This recipe is from the Naked Chef, by Jamie Oliver. It has rather a lot of ingredients, but the flavour is amazing, so it is really worth it.
- 1 butternut squash or onion squash
- 2 tsp ground coriander
- 2 tsp dried oregano
- 2 tsp dried thyme leaves (or add fresh thyme while you are cooking the risotto)
- 1/2 tsp fennel seeds
- 1/2 tsp hot chilli flakes, or two small dried chillies
- 1 tsp salt
- 1 tsp ground black pepper
- 1 clove of garlic
- 1 tbsp olive oil
- 1 litre hot vegetable or chicken stock
- another tbsp olive oil
- 1 large onion, finely chopped
- 1/2 head of celery, finely chopped
- 2 more cloves of garlic
- 400g good risotto rice
- 100ml dry white vermouth or dry white wine
- 70g butter
- 100g parmesan
- 2 heaped spoonfuls of mascarpone
- Turn the oven up to 200C and start to prepare the spices. Put the dry herbs and spices and the salt and pepper into a spice grinder, or grind with a pestle and mortar. Once it is all in a fine powder, crush the garlic, and pound it in, and mix to a paste with the olive oil.
- Next, prepare the squash. Peel it if you are using a butternut squash and you don’t like the skin. Cut length wise into eights (half, half and half again) and scoop out the seeds. Rub the squash all over with the spice mixture, and lay it out in a small roasting dish. Roast for thirty minutes in the middle of the oven.
- The roasted squash is just lovely as it is, and if you wish, you could add chickpeas to the recipe. For the risotto, set it aside to cool, and then chop finely. Chop one half more finely.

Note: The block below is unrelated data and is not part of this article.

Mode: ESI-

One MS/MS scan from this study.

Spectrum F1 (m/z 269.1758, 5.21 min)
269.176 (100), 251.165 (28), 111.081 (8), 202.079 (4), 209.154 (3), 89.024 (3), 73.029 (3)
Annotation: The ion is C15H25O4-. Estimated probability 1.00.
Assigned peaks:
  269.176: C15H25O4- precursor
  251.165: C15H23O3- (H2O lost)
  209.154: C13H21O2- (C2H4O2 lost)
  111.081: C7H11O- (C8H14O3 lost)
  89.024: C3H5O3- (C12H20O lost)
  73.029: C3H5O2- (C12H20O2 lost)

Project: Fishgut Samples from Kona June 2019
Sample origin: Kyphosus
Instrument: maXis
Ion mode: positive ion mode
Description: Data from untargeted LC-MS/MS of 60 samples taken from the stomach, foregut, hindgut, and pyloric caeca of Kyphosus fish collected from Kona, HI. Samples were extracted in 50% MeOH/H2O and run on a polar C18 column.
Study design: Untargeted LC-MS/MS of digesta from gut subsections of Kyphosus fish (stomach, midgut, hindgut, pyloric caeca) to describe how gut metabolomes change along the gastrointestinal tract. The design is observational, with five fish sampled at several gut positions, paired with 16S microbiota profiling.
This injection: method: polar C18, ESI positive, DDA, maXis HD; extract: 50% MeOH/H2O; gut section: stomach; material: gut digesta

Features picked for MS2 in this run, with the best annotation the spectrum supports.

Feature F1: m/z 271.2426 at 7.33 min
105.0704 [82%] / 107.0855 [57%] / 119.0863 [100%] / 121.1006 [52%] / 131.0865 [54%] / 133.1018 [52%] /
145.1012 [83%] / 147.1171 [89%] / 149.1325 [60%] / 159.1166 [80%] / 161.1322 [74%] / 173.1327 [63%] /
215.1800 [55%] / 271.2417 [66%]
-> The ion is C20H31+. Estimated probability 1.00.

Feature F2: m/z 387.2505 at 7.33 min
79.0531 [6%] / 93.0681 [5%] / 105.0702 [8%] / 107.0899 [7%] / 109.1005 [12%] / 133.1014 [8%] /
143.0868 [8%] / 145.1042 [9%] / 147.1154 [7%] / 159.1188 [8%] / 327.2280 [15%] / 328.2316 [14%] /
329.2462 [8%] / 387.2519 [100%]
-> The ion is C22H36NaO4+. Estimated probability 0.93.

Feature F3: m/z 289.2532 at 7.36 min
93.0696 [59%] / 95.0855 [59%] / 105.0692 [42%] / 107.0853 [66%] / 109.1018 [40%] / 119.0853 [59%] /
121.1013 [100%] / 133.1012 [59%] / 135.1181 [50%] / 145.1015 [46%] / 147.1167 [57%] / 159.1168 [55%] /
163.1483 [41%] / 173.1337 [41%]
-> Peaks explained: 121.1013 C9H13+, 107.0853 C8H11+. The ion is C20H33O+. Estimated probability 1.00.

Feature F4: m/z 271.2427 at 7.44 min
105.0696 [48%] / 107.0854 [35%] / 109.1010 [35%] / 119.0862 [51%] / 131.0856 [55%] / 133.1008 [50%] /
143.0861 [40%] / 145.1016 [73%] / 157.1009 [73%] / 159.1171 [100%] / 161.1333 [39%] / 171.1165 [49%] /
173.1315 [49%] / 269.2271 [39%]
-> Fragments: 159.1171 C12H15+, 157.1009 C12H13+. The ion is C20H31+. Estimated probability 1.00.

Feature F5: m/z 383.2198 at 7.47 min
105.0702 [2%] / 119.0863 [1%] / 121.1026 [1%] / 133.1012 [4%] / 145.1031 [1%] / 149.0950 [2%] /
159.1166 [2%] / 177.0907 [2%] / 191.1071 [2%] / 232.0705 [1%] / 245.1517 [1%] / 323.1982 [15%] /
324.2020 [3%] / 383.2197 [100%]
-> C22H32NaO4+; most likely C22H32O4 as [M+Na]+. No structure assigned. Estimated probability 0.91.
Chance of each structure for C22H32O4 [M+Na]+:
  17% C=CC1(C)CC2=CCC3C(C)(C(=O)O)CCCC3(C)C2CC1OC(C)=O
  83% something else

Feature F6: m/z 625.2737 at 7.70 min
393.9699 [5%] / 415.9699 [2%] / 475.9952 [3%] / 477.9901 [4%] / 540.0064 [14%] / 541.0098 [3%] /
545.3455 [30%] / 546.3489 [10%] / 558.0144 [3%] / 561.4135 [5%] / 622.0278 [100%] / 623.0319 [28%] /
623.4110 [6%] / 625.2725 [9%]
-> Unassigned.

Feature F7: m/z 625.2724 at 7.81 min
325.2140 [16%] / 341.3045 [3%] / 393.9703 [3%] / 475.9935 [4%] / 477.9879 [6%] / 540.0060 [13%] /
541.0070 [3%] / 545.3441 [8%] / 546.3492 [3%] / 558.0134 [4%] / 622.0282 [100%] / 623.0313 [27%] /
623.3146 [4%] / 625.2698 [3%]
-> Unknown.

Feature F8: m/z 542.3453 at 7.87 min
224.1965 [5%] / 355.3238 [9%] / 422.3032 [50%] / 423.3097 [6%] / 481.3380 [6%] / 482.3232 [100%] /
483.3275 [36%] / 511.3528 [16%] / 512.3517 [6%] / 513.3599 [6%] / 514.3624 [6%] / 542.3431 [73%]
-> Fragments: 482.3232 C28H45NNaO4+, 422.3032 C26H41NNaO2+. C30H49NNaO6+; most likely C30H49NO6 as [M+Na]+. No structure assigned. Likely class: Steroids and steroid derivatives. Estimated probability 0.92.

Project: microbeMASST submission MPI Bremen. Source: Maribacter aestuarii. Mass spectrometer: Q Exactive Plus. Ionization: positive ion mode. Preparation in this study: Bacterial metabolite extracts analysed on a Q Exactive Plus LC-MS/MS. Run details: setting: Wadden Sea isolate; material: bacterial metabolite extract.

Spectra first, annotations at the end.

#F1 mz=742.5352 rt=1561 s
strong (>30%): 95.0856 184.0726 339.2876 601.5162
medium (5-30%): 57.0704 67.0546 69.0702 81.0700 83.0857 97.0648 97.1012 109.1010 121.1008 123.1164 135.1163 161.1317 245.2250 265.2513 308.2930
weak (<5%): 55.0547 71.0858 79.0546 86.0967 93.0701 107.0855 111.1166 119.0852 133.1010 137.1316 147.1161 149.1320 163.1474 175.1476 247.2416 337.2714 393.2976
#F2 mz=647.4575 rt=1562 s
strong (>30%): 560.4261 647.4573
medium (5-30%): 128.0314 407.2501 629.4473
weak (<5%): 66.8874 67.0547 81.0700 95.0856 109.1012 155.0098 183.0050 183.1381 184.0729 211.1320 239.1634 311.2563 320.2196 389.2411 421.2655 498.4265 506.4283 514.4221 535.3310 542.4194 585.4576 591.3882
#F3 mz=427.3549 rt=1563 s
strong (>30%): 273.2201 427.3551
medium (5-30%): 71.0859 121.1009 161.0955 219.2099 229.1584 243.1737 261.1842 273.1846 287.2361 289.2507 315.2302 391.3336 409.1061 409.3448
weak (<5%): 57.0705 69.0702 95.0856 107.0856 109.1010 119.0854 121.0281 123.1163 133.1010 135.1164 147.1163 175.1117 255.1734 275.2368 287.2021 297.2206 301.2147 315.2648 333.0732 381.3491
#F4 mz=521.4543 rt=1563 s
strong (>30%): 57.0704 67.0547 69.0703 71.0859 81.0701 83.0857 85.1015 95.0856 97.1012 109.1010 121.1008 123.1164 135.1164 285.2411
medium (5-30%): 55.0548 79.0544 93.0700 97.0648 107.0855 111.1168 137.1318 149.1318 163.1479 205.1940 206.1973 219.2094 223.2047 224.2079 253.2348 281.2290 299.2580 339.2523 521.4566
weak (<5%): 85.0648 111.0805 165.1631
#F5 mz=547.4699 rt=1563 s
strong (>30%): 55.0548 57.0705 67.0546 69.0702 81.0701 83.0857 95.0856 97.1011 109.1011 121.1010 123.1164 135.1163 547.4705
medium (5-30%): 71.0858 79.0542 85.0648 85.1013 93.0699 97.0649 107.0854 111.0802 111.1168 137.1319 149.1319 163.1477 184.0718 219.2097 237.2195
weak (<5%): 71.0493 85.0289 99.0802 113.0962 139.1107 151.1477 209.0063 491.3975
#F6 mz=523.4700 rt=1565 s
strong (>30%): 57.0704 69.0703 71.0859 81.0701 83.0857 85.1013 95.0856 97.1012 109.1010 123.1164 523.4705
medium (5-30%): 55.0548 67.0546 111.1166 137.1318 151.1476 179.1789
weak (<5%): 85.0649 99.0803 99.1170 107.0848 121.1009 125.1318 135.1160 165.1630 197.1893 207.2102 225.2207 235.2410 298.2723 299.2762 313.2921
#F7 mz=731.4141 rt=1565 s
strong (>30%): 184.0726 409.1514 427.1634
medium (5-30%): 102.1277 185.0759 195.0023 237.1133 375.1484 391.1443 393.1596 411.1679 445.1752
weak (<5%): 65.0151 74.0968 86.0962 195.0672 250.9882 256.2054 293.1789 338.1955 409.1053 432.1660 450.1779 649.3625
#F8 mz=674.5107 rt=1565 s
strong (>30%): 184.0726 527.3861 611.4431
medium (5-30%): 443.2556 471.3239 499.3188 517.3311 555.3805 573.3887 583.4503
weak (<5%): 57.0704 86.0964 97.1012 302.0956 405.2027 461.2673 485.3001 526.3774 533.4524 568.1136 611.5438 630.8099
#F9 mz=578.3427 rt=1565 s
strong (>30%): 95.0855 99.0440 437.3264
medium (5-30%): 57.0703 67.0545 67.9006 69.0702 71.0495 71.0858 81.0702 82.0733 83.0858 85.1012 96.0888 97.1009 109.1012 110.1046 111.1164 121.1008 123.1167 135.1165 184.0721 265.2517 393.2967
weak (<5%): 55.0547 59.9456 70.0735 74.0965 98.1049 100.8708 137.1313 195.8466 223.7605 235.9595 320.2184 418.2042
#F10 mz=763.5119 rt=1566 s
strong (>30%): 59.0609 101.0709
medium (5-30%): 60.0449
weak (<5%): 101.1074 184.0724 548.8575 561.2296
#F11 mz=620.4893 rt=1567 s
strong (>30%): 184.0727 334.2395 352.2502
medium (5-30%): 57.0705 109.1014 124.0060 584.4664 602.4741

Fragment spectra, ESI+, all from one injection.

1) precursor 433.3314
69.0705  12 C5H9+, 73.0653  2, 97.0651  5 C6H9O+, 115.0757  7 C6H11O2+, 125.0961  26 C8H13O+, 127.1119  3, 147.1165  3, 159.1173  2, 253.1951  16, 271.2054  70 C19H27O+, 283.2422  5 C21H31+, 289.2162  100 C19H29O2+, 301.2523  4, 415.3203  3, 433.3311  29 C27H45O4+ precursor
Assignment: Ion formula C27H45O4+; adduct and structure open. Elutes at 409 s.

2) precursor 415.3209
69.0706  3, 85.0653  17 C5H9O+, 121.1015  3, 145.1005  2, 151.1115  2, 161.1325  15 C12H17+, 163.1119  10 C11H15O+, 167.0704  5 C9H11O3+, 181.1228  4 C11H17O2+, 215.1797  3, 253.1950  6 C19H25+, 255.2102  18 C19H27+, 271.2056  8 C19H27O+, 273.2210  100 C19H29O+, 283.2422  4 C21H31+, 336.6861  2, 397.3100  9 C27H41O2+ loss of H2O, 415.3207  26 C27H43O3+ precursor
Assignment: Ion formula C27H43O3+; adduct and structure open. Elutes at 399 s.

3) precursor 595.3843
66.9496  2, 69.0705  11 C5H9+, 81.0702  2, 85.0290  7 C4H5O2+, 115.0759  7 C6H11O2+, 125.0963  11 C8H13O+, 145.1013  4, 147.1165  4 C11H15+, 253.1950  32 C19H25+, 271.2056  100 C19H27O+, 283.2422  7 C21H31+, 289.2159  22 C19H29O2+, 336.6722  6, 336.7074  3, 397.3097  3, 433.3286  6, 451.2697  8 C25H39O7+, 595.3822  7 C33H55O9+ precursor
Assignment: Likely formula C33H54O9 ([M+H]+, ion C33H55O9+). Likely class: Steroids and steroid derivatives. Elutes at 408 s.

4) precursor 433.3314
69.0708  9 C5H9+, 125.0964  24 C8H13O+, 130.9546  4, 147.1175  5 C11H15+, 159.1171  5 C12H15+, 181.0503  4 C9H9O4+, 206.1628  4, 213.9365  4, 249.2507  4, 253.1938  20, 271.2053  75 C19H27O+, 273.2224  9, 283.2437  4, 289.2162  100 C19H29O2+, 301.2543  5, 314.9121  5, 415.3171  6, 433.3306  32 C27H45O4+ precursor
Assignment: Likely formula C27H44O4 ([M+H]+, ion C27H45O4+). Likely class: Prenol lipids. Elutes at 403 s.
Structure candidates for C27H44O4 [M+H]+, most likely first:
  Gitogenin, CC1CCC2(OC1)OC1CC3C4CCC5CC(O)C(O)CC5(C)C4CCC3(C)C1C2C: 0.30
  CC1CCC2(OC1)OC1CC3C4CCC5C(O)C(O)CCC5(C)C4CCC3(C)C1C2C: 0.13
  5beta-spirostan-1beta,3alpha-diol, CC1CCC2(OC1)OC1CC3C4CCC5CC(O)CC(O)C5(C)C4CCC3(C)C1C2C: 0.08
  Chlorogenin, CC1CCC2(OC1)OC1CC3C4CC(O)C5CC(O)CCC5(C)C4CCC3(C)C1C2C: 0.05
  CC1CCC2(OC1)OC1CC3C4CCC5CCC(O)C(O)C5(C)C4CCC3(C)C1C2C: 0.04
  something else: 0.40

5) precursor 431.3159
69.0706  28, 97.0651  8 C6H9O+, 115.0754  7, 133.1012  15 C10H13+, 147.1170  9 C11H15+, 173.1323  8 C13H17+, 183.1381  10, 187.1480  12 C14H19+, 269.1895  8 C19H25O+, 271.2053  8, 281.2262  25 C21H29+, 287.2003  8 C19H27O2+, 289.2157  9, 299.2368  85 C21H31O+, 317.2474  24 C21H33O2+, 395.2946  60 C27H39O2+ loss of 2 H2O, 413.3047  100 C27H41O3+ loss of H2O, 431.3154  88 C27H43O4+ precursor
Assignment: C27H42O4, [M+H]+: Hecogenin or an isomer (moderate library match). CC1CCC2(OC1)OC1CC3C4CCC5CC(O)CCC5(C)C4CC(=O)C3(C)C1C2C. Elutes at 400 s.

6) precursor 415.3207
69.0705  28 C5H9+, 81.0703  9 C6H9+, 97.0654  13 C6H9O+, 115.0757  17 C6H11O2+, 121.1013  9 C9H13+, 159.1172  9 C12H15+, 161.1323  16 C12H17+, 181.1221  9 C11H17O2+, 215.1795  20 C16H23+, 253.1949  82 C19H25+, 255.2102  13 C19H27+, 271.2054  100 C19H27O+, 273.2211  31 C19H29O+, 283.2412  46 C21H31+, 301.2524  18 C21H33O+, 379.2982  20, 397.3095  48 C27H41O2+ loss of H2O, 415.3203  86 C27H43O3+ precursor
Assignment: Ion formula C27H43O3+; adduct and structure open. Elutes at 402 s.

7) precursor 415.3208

- Make sure your stock is good and hot to make a good risotto.
- In the risotto pan, head olive oil, and then gently cook the onion and celery for 3 to four minutes, before adding the garlic. Once the vegetables look soft, add the rice and turn up the heat a little. Continue to cook until the rice is turning translucent. Keep stirring so the rice doesn’t scorch or stick.
- When the rice is ready add the wine or vermouth and the thyme leaves, and keep stirring. Once the alcohol has boiled off, start adding the stock and the roughly chopped half of the chopped squash. Add the stock slowly, a ladleful at a time, and keep checking the flavour and texture of the rice. I found the squash quite salty, so you don’t need to add masses more. Wait until each addition of stock has been absorbed by the rice before pouring more in. The rice will be ready when it is tender but still with a hint of a bite to it.
- When you think it is just about ready, turn off the heat, and stir in the rest of the pumpkin, the butter, mascarpone and parmesan.
This makes four very large or six modest portions.